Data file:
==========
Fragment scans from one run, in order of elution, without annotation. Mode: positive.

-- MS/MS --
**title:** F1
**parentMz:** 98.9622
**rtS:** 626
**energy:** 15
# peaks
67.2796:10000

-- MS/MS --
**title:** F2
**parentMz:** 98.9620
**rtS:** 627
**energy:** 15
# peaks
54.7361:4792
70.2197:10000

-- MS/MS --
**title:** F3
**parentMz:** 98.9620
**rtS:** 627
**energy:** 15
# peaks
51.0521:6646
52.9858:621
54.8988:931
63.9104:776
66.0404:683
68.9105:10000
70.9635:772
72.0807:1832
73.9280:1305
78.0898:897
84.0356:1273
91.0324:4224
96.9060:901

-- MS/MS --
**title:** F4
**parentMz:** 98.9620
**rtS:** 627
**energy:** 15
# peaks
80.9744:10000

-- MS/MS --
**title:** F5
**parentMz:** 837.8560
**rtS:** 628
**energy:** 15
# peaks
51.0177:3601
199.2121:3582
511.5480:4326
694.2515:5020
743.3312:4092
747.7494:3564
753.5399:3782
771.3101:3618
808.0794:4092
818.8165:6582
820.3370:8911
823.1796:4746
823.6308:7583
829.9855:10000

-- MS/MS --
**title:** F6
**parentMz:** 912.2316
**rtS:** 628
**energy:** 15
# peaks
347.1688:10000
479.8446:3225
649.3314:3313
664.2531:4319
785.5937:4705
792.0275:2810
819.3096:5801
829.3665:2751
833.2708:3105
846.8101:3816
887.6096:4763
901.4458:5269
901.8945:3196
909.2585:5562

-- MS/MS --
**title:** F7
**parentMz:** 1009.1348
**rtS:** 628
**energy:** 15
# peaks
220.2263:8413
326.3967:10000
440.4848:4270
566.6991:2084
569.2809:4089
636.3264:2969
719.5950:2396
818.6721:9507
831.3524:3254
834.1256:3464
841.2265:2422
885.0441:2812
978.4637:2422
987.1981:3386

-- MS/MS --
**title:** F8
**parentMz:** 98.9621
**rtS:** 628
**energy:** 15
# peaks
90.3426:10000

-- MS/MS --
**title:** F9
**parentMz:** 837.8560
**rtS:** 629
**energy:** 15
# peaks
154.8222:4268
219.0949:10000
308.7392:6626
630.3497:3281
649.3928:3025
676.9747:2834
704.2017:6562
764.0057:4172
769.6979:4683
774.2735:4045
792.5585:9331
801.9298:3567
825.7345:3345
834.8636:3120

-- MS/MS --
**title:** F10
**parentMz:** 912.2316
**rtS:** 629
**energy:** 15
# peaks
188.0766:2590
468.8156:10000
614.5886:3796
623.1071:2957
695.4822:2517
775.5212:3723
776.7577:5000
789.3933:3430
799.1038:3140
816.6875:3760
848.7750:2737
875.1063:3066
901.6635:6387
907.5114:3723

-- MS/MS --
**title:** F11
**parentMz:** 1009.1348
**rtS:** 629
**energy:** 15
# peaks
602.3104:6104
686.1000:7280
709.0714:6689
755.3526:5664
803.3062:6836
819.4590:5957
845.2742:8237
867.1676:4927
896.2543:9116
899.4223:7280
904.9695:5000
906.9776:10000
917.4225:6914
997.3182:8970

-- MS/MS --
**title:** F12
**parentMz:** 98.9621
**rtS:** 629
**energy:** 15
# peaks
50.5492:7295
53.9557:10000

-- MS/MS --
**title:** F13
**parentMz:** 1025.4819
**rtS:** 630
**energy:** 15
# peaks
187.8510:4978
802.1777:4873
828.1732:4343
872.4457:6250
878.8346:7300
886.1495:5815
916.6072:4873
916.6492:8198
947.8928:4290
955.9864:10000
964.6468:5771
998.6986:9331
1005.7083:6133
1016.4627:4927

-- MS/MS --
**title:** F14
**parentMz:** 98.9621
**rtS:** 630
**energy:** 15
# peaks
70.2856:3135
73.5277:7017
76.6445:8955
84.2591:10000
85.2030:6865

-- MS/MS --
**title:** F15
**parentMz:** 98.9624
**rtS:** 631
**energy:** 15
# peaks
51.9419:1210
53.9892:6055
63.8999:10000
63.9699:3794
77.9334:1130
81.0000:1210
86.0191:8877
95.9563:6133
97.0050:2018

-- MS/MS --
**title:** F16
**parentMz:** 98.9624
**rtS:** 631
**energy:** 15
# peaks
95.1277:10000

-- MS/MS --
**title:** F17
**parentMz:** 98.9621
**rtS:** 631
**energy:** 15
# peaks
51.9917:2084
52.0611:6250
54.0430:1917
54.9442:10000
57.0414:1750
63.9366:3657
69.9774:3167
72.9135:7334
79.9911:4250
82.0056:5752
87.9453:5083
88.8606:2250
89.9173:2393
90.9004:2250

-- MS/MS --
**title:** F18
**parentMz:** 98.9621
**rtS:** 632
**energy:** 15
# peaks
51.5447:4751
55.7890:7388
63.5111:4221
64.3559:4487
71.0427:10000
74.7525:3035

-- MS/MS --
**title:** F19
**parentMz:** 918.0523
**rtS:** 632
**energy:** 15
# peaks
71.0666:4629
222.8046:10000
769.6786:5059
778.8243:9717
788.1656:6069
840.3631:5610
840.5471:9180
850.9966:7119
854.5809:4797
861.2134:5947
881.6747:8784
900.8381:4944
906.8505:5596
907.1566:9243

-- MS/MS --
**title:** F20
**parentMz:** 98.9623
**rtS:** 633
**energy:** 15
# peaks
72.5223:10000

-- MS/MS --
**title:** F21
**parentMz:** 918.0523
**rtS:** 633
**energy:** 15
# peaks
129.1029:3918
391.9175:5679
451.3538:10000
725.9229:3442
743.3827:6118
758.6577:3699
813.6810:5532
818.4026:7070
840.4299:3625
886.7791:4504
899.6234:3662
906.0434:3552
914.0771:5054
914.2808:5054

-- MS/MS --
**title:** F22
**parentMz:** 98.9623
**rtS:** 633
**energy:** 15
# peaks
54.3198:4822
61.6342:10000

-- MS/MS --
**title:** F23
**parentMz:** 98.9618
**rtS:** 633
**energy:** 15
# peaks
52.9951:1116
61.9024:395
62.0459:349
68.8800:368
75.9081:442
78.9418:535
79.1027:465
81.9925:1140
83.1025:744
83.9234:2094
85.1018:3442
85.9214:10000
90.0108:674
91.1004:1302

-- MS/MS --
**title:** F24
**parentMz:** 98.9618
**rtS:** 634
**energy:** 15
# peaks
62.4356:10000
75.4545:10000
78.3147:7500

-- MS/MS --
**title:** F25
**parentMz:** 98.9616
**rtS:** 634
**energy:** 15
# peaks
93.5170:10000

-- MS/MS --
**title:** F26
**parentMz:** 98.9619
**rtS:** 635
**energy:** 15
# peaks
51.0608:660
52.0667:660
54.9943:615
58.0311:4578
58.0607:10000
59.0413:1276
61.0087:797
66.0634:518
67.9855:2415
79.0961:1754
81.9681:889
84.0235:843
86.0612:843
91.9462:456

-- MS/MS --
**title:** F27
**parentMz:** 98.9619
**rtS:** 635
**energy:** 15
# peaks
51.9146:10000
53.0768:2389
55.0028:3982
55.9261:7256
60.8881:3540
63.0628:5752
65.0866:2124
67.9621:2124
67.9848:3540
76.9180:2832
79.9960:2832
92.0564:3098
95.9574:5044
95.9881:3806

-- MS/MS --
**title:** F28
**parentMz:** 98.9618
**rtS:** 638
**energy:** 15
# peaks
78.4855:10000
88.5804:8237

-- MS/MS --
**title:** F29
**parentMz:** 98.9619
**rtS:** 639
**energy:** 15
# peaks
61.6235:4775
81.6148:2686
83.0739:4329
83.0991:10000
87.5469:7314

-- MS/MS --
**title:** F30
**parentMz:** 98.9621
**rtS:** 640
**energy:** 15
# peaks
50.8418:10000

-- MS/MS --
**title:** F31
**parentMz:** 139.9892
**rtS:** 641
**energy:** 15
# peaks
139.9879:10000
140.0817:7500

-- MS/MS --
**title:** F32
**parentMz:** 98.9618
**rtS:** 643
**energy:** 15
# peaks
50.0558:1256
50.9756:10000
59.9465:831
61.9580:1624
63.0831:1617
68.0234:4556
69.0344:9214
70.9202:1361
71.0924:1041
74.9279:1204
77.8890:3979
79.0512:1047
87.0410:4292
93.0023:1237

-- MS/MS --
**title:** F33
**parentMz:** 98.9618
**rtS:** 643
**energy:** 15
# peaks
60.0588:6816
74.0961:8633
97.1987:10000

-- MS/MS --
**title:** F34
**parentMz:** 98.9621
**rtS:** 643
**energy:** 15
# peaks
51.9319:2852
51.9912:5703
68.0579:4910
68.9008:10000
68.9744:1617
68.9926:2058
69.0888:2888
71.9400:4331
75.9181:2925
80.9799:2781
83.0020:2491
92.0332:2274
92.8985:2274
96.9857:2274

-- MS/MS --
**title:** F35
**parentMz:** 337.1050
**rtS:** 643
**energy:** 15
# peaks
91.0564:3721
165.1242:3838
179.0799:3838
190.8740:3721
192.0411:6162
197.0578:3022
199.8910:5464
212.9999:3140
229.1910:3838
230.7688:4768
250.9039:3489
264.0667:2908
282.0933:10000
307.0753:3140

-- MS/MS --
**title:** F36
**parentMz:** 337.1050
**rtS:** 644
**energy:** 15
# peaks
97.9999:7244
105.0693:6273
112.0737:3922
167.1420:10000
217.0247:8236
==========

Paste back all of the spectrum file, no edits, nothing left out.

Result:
Fragment scans from one run, in order of elution, without annotation. Mode: positive.

-- MS/MS --
**title:** F1
**parentMz:** 98.9622
**rtS:** 626
**energy:** 15
# peaks
67.2796:10000

-- MS/MS --
**title:** F2
**parentMz:** 98.9620
**rtS:** 627
**energy:** 15
# peaks
54.7361:4792
70.2197:10000

-- MS/MS --
**title:** F3
**parentMz:** 98.9620
**rtS:** 627
**energy:** 15
# peaks
51.0521:6646
52.9858:621
54.8988:931
63.9104:776
66.0404:683
68.9105:10000
70.9635:772
72.0807:1832
73.9280:1305
78.0898:897
84.0356:1273
91.0324:4224
96.9060:901

-- MS/MS --
**title:** F4
**parentMz:** 98.9620
**rtS:** 627
**energy:** 15
# peaks
80.9744:10000

-- MS/MS --
**title:** F5
**parentMz:** 837.8560
**rtS:** 628
**energy:** 15
# peaks
51.0177:3601
199.2121:3582
511.5480:4326
694.2515:5020
743.3312:4092
747.7494:3564
753.5399:3782
771.3101:3618
808.0794:4092
818.8165:6582
820.3370:8911
823.1796:4746
823.6308:7583
829.9855:10000

-- MS/MS --
**title:** F6
**parentMz:** 912.2316
**rtS:** 628
**energy:** 15
# peaks
347.1688:10000
479.8446:3225
649.3314:3313
664.2531:4319
785.5937:4705
792.0275:2810
819.3096:5801
829.3665:2751
833.2708:3105
846.8101:3816
887.6096:4763
901.4458:5269
901.8945:3196
909.2585:5562

-- MS/MS --
**title:** F7
**parentMz:** 1009.1348
**rtS:** 628
**energy:** 15
# peaks
220.2263:8413
326.3967:10000
440.4848:4270
566.6991:2084
569.2809:4089
636.3264:2969
719.5950:2396
818.6721:9507
831.3524:3254
834.1256:3464
841.2265:2422
885.0441:2812
978.4637:2422
987.1981:3386

-- MS/MS --
**title:** F8
**parentMz:** 98.9621
**rtS:** 628
**energy:** 15
# peaks
90.3426:10000

-- MS/MS --
**title:** F9
**parentMz:** 837.8560
**rtS:** 629
**energy:** 15
# peaks
154.8222:4268
219.0949:10000
308.7392:6626
630.3497:3281
649.3928:3025
676.9747:2834
704.2017:6562
764.0057:4172
769.6979:4683
774.2735:4045
792.5585:9331
801.9298:3567
825.7345:3345
834.8636:3120

-- MS/MS --
**title:** F10
**parentMz:** 912.2316
**rtS:** 629
**energy:** 15
# peaks
188.0766:2590
468.8156:10000
614.5886:3796
623.1071:2957
695.4822:2517
775.5212:3723
776.7577:5000
789.3933:3430
799.1038:3140
816.6875:3760
848.7750:2737
875.1063:3066
901.6635:6387
907.5114:3723

-- MS/MS --
**title:** F11
**parentMz:** 1009.1348
**rtS:** 629
**energy:** 15
# peaks
602.3104:6104
686.1000:7280
709.0714:6689
755.3526:5664
803.3062:6836
819.4590:5957
845.2742:8237
867.1676:4927
896.2543:9116
899.4223:7280
904.9695:5000
906.9776:10000
917.4225:6914
997.3182:8970

-- MS/MS --
**title:** F12
**parentMz:** 98.9621
**rtS:** 629
**energy:** 15
# peaks
50.5492:7295
53.9557:10000

-- MS/MS --
**title:** F13
**parentMz:** 1025.4819
**rtS:** 630
**energy:** 15
# peaks
187.8510:4978
802.1777:4873
828.1732:4343
872.4457:6250
878.8346:7300
886.1495:5815
916.6072:4873
916.6492:8198
947.8928:4290
955.9864:10000
964.6468:5771
998.6986:9331
1005.7083:6133
1016.4627:4927

-- MS/MS --
**title:** F14
**parentMz:** 98.9621
**rtS:** 630
**energy:** 15
# peaks
70.2856:3135
73.5277:7017
76.6445:8955
84.2591:10000
85.2030:6865

-- MS/MS --
**title:** F15
**parentMz:** 98.9624
**rtS:** 631
**energy:** 15
# peaks
51.9419:1210
53.9892:6055
63.8999:10000
63.9699:3794
77.9334:1130
81.0000:1210
86.0191:8877
95.9563:6133
97.0050:2018

-- MS/MS --
**title:** F16
**parentMz:** 98.9624
**rtS:** 631
**energy:** 15
# peaks
95.1277:10000

-- MS/MS --
**title:** F17
**parentMz:** 98.9621
**rtS:** 631
**energy:** 15
# peaks
51.9917:2084
52.0611:6250
54.0430:1917
54.9442:10000
57.0414:1750
63.9366:3657
69.9774:3167
72.9135:7334
79.9911:4250
82.0056:5752
87.9453:5083
88.8606:2250
89.9173:2393
90.9004:2250

-- MS/MS --
**title:** F18
**parentMz:** 98.9621
**rtS:** 632
**energy:** 15
# peaks
51.5447:4751
55.7890:7388
63.5111:4221
64.3559:4487
71.0427:10000
74.7525:3035

-- MS/MS --
**title:** F19
**parentMz:** 918.0523
**rtS:** 632
**energy:** 15
# peaks
71.0666:4629
222.8046:10000
769.6786:5059
778.8243:9717
788.1656:6069
840.3631:5610
840.5471:9180
850.9966:7119
854.5809:4797
861.2134:5947
881.6747:8784
900.8381:4944
906.8505:5596
907.1566:9243

-- MS/MS --
**title:** F20
**parentMz:** 98.9623
**rtS:** 633
**energy:** 15
# peaks
72.5223:10000

-- MS/MS --
**title:** F21
**parentMz:** 918.0523
**rtS:** 633
**energy:** 15
# peaks
129.1029:3918
391.9175:5679
451.3538:10000
725.9229:3442
743.3827:6118
758.6577:3699
813.6810:5532
818.4026:7070
840.4299:3625
886.7791:4504
899.6234:3662
906.0434:3552
914.0771:5054
914.2808:5054

-- MS/MS --
**title:** F22
**parentMz:** 98.9623
**rtS:** 633
**energy:** 15
# peaks
54.3198:4822
61.6342:10000

-- MS/MS --
**title:** F23
**parentMz:** 98.9618
**rtS:** 633
**energy:** 15
# peaks
52.9951:1116
61.9024:395
62.0459:349
68.8800:368
75.9081:442
78.9418:535
79.1027:465
81.9925:1140
83.1025:744
83.9234:2094
85.1018:3442
85.9214:10000
90.0108:674
91.1004:1302

-- MS/MS --
**title:** F24
**parentMz:** 98.9618
**rtS:** 634
**energy:** 15
# peaks
62.4356:10000
75.4545:10000
78.3147:7500

-- MS/MS --
**title:** F25
**parentMz:** 98.9616
**rtS:** 634
**energy:** 15
# peaks
93.5170:10000

-- MS/MS --
**title:** F26
**parentMz:** 98.9619
**rtS:** 635
**energy:** 15
# peaks
51.0608:660
52.0667:660
54.9943:615
58.0311:4578
58.0607:10000
59.0413:1276
61.0087:797
66.0634:518
67.9855:2415
79.0961:1754
81.9681:889
84.0235:843
86.0612:843
91.9462:456

-- MS/MS --
**title:** F27
**parentMz:** 98.9619
**rtS:** 635
**energy:** 15
# peaks
51.9146:10000
53.0768:2389
55.0028:3982
55.9261:7256
60.8881:3540
63.0628:5752
65.0866:2124
67.9621:2124
67.9848:3540
76.9180:2832
79.9960:2832
92.0564:3098
95.9574:5044
95.9881:3806

-- MS/MS --
**title:** F28
**parentMz:** 98.9618
**rtS:** 638
**energy:** 15
# peaks
78.4855:10000
88.5804:8237

-- MS/MS --
**title:** F29
**parentMz:** 98.9619
**rtS:** 639
**energy:** 15
# peaks
61.6235:4775
81.6148:2686
83.0739:4329
83.0991:10000
87.5469:7314

-- MS/MS --
**title:** F30
**parentMz:** 98.9621
**rtS:** 640
**energy:** 15
# peaks
50.8418:10000

-- MS/MS --
**title:** F31
**parentMz:** 139.9892
**rtS:** 641
**energy:** 15
# peaks
139.9879:10000
140.0817:7500

-- MS/MS --
**title:** F32
**parentMz:** 98.9618
**rtS:** 643
**energy:** 15
# peaks
50.0558:1256
50.9756:10000
59.9465:831
61.9580:1624
63.0831:1617
68.0234:4556
69.0344:9214
70.9202:1361
71.0924:1041
74.9279:1204
77.8890:3979
79.0512:1047
87.0410:4292
93.0023:1237

-- MS/MS --
**title:** F33
**parentMz:** 98.9618
**rtS:** 643
**energy:** 15
# peaks
60.0588:6816
74.0961:8633
97.1987:10000

-- MS/MS --
**title:** F34
**parentMz:** 98.9621
**rtS:** 643
**energy:** 15
# peaks
51.9319:2852
51.9912:5703
68.0579:4910
68.9008:10000
68.9744:1617
68.9926:2058
69.0888:2888
71.9400:4331
75.9181:2925
80.9799:2781
83.0020:2491
92.0332:2274
92.8985:2274
96.9857:2274

-- MS/MS --
**title:** F35
**parentMz:** 337.1050
**rtS:** 643
**energy:** 15
# peaks
91.0564:3721
165.1242:3838
179.0799:3838
190.8740:3721
192.0411:6162
197.0578:3022
199.8910:5464
212.9999:3140
229.1910:3838
230.7688:4768
250.9039:3489
264.0667:2908
282.0933:10000
307.0753:3140

-- MS/MS --
**title:** F36
**parentMz:** 337.1050
**rtS:** 644
**energy:** 15
# peaks
97.9999:7244
105.0693:6273
112.0737:3922
167.1420:10000
217.0247:8236